You need not have a large, labor inducing patch, such as the madness in my yard. Only a spot of green, a tree perhaps, a small patch to dig in or a pot of flowers, maybe some grass. Set your chair there. Feel the sun rising higher in the morning. Feel the bit of breeze move across your shoulder and through your hair. Listen to the birds, and the cicadas. Feel your body relax, heartrate slow, breath ease as you enjoy the Earth gladly provided by Mother Nature, God and all the powers that be.
Wishing you a spot of peace this day.
Reprinted from The Blue Ribbon News
Birds have a flock.
Geese a gaggle.
Cows a herd.
I thought that hippos also gathered in herds, though I am corrected by Google.
You would find a bloat of hippos, (insert giggle) and very appropriately, a tower of Giraffes.
Humans have groups. Groups of friends. Circles of women. Groups of yayas, besties, friends who play cards, supper clubs.
In the past twenty five years, I have learned to have friends. It took me longer than most. I was well into my late thirties before I realized I needed to do something intentional to develop friends. Always wishing for comfortable friendships, other than one or two friendly neighbors over the years, I just did not have friends.
I had no idea how to reach out and bring friends into my everyday life. It seems intuitive for many people. I am a nice person, though introverted. Seeking connection is not naturally ingrained within the introvert and it can be challenging to seek out people and become friends. Finally, well into my third decade, I took my lonely self in hand, and vowed to make friend finding happen.
It was uncomfortable to get started, and awkward at times. Friendships did not develop in a week. When acquaintances happened, when just the right mix occurred; I learned friendship is delightful. I became part of a tribe. And smaller units of singles or doubles too. At times I gather them together in one place. This can be delightful for the extroverts, daunting for introverts, and sometimes the instinct is not to shake the pudding, leave the protective skin of comfort in place.
I recall a brunch party twenty five years ago, early in my “process,” when I invited a few mixed groups of women over on a Saturday morning. An acquaintance was being introduced around, when she said in dismay “Oh! I thought it was just going to be US”. Just one particular group. I get that. But, there is no “just US.” There are bajillions of women (and a few man humans) to be located and morph our way into one kind of friendship or another. I embrace it these days. A mentor guided me all those years ago to make friendship intentional. He provided me a gift.
Not long ago, with many years in our previous neighborhood, trees grown tall, comfortable neighbors surrounding us, we took the plunge into downsizing our home. Looking at the future, it seemed the time to move into a new phase. We sold our home, built a new home and moved to a new location. I found myself longing for new neighbor friends. I am so aware now, of the need for community, for familiar faces to call on in joys and troubles, and to borrow that cup of sugar, share the homemade soup.
In the old neighborhood, I had a soup friend. My husband is not fond of homemade soups. Let me assure you – it is not due to the quality of my soups. In fact, I am told and I concur, my homemade soups are delicious. (He prefers canned soup, the poor soul, and this is a subject we may cover at some future date.) And so, if we are not having guests and I get a hankering for a pot of soup, there is plenty to share.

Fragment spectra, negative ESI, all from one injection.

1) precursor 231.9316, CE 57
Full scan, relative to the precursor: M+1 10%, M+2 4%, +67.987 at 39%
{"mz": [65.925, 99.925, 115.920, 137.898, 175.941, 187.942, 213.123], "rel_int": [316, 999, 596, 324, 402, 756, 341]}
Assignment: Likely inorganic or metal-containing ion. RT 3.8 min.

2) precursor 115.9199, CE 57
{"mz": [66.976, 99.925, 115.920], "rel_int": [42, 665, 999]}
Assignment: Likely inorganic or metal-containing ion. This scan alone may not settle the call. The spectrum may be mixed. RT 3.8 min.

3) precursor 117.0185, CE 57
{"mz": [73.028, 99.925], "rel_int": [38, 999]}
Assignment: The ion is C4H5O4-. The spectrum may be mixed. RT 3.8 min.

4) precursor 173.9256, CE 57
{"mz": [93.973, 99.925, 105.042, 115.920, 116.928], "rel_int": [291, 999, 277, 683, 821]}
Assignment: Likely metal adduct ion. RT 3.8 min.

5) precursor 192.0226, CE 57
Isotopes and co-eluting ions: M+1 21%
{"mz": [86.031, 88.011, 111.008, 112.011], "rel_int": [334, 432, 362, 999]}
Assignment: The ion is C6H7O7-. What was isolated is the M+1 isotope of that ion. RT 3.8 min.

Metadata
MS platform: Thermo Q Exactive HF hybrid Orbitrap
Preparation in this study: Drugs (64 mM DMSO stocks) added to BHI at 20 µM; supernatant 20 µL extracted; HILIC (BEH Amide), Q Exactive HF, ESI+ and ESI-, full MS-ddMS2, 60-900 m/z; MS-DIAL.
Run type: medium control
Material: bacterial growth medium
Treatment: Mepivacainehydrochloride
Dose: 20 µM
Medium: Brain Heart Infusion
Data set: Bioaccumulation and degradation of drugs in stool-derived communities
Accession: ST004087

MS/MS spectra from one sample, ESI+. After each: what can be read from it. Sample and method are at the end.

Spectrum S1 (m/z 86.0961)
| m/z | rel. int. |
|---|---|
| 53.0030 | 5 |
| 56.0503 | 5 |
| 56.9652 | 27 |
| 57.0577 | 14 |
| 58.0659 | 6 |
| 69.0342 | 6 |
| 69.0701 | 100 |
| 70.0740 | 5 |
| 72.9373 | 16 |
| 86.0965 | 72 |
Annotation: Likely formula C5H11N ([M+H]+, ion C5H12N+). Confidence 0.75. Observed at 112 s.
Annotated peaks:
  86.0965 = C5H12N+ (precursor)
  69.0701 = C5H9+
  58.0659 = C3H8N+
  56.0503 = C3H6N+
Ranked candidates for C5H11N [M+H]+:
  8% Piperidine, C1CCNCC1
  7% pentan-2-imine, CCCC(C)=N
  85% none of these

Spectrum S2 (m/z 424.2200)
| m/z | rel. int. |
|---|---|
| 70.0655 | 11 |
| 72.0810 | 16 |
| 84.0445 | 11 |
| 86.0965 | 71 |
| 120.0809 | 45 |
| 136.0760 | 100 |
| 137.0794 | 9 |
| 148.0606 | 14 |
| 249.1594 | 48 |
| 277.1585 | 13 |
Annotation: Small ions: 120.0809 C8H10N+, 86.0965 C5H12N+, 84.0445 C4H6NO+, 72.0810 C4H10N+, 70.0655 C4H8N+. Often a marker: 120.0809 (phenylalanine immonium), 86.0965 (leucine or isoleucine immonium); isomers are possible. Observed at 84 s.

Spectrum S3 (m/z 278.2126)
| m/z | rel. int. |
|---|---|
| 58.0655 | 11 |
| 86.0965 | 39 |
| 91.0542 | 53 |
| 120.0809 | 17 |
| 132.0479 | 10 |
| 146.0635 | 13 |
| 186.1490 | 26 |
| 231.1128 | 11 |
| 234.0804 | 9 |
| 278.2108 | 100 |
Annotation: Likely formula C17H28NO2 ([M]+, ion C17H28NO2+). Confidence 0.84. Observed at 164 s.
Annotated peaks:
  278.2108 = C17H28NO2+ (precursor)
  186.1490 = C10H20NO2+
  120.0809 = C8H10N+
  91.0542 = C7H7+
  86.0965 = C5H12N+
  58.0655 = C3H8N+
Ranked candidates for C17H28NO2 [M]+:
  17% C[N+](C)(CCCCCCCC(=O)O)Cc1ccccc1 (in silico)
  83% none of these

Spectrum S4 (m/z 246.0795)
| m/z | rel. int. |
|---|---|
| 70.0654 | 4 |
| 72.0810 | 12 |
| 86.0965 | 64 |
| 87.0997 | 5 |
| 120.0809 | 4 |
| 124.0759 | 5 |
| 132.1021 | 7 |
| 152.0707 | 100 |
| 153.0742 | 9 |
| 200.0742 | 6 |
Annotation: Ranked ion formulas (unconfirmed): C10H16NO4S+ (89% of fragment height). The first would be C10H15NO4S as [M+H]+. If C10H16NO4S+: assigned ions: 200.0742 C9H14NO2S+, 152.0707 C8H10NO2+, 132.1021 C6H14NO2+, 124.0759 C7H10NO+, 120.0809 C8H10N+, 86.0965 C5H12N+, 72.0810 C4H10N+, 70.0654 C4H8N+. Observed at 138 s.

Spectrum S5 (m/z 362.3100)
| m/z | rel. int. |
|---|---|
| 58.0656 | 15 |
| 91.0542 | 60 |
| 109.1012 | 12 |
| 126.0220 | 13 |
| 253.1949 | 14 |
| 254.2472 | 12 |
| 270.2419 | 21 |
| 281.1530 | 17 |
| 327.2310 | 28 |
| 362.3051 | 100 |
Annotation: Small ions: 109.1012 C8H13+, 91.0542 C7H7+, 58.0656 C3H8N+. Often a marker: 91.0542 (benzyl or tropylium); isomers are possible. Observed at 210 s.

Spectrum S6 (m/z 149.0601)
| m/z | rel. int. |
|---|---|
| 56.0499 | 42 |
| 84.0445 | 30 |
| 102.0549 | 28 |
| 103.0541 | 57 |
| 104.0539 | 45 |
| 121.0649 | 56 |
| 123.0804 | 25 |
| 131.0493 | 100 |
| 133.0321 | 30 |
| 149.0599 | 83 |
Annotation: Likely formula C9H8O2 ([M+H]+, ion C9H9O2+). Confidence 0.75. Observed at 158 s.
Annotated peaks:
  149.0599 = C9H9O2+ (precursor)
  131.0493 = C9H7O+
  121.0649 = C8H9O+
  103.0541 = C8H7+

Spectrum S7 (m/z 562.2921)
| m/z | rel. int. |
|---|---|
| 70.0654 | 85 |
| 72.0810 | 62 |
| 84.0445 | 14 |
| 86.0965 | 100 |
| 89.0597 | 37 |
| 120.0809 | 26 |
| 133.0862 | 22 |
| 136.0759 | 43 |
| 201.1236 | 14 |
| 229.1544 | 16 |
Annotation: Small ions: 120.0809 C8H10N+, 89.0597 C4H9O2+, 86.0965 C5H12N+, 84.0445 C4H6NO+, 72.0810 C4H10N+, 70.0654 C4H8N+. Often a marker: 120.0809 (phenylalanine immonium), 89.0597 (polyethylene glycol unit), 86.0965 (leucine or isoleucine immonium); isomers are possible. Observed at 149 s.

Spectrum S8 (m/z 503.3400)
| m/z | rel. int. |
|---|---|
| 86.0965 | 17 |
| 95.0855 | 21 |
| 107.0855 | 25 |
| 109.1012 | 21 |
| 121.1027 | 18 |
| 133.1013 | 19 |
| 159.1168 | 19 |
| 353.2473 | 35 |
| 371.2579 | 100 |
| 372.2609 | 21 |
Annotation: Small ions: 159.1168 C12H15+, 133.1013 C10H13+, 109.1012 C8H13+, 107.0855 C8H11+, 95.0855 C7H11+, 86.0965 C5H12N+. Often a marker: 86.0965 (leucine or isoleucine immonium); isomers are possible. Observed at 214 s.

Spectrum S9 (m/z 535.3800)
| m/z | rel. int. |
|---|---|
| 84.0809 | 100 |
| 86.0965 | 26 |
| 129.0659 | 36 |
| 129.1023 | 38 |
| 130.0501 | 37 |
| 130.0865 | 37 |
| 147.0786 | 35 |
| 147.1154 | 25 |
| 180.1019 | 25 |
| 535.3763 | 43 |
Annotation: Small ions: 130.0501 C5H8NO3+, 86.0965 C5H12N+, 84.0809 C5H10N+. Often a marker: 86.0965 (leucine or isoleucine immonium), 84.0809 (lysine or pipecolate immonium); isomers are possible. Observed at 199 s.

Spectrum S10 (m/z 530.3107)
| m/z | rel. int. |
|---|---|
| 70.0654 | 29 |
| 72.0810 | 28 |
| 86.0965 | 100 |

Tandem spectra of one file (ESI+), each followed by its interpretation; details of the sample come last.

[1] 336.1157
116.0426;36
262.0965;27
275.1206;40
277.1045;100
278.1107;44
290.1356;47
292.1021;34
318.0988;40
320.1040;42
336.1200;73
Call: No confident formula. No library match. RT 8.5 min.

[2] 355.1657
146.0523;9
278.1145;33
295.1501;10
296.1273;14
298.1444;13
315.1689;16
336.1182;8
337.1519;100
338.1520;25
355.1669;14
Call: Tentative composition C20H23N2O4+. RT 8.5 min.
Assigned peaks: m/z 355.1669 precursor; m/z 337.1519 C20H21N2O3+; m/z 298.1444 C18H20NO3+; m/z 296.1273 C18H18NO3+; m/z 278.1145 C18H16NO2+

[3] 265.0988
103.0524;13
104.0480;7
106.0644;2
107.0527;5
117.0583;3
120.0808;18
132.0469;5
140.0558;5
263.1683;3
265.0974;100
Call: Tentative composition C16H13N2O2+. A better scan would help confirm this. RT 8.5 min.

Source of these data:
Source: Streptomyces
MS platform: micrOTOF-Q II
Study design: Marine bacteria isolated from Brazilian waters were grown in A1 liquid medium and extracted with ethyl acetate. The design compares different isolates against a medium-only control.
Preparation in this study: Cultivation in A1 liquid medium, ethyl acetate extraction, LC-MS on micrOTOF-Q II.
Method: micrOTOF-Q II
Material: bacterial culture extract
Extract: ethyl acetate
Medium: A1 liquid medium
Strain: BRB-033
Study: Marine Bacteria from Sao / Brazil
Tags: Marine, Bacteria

My soup friend was one whom I could call and say “bring your container down – I have soup.” She would come down, sometimes in pajamas, we would share some chit chat, and soup would be transferred to from my kitchen to hers. There is comfort in friendships such as this. They are literally comfortable. They don’t require an elaborate invitation or setting. Just face to face, passing soup. Sharing words on the driveway. Texting a neighbor to come over and enjoy the evening on the patio with a cold drink.
Sometimes new friends simply pop up out of thin air; a Lagniappe that appears and we feel the magic happening. I hoped for this, but I was occupied with unpacking, settling our home, and planting a new garden; good excuses not to put myself out there. Pandemic had made it easy to revert into old, solitary habits. Still, I was longing for community and I recalled, I would have to make it happen. I would need to be intentional in reaching out and locating prospective pals. I am again in that process now, and happily having a bit of success.
It seems there are a number of us in my new neighborhood. Women – can we say – of a certain age? Our nests are empty, for the most part. A number of us are new or newish to this neighborhood and we have been longing for a group of friends. Coincidental to my longings, a social media post on a neighborhood page, seeking to begin a women’s group, started the process. I was the first to respond! A group of women who wish to enjoy the company of each other gathered; to play games, eat the cooking, raise a glass, talk, share, and develop community. It is intentional. It has been that simple. And it is working. New friendships are developing. Others are branching off. We are gathering in, creating community.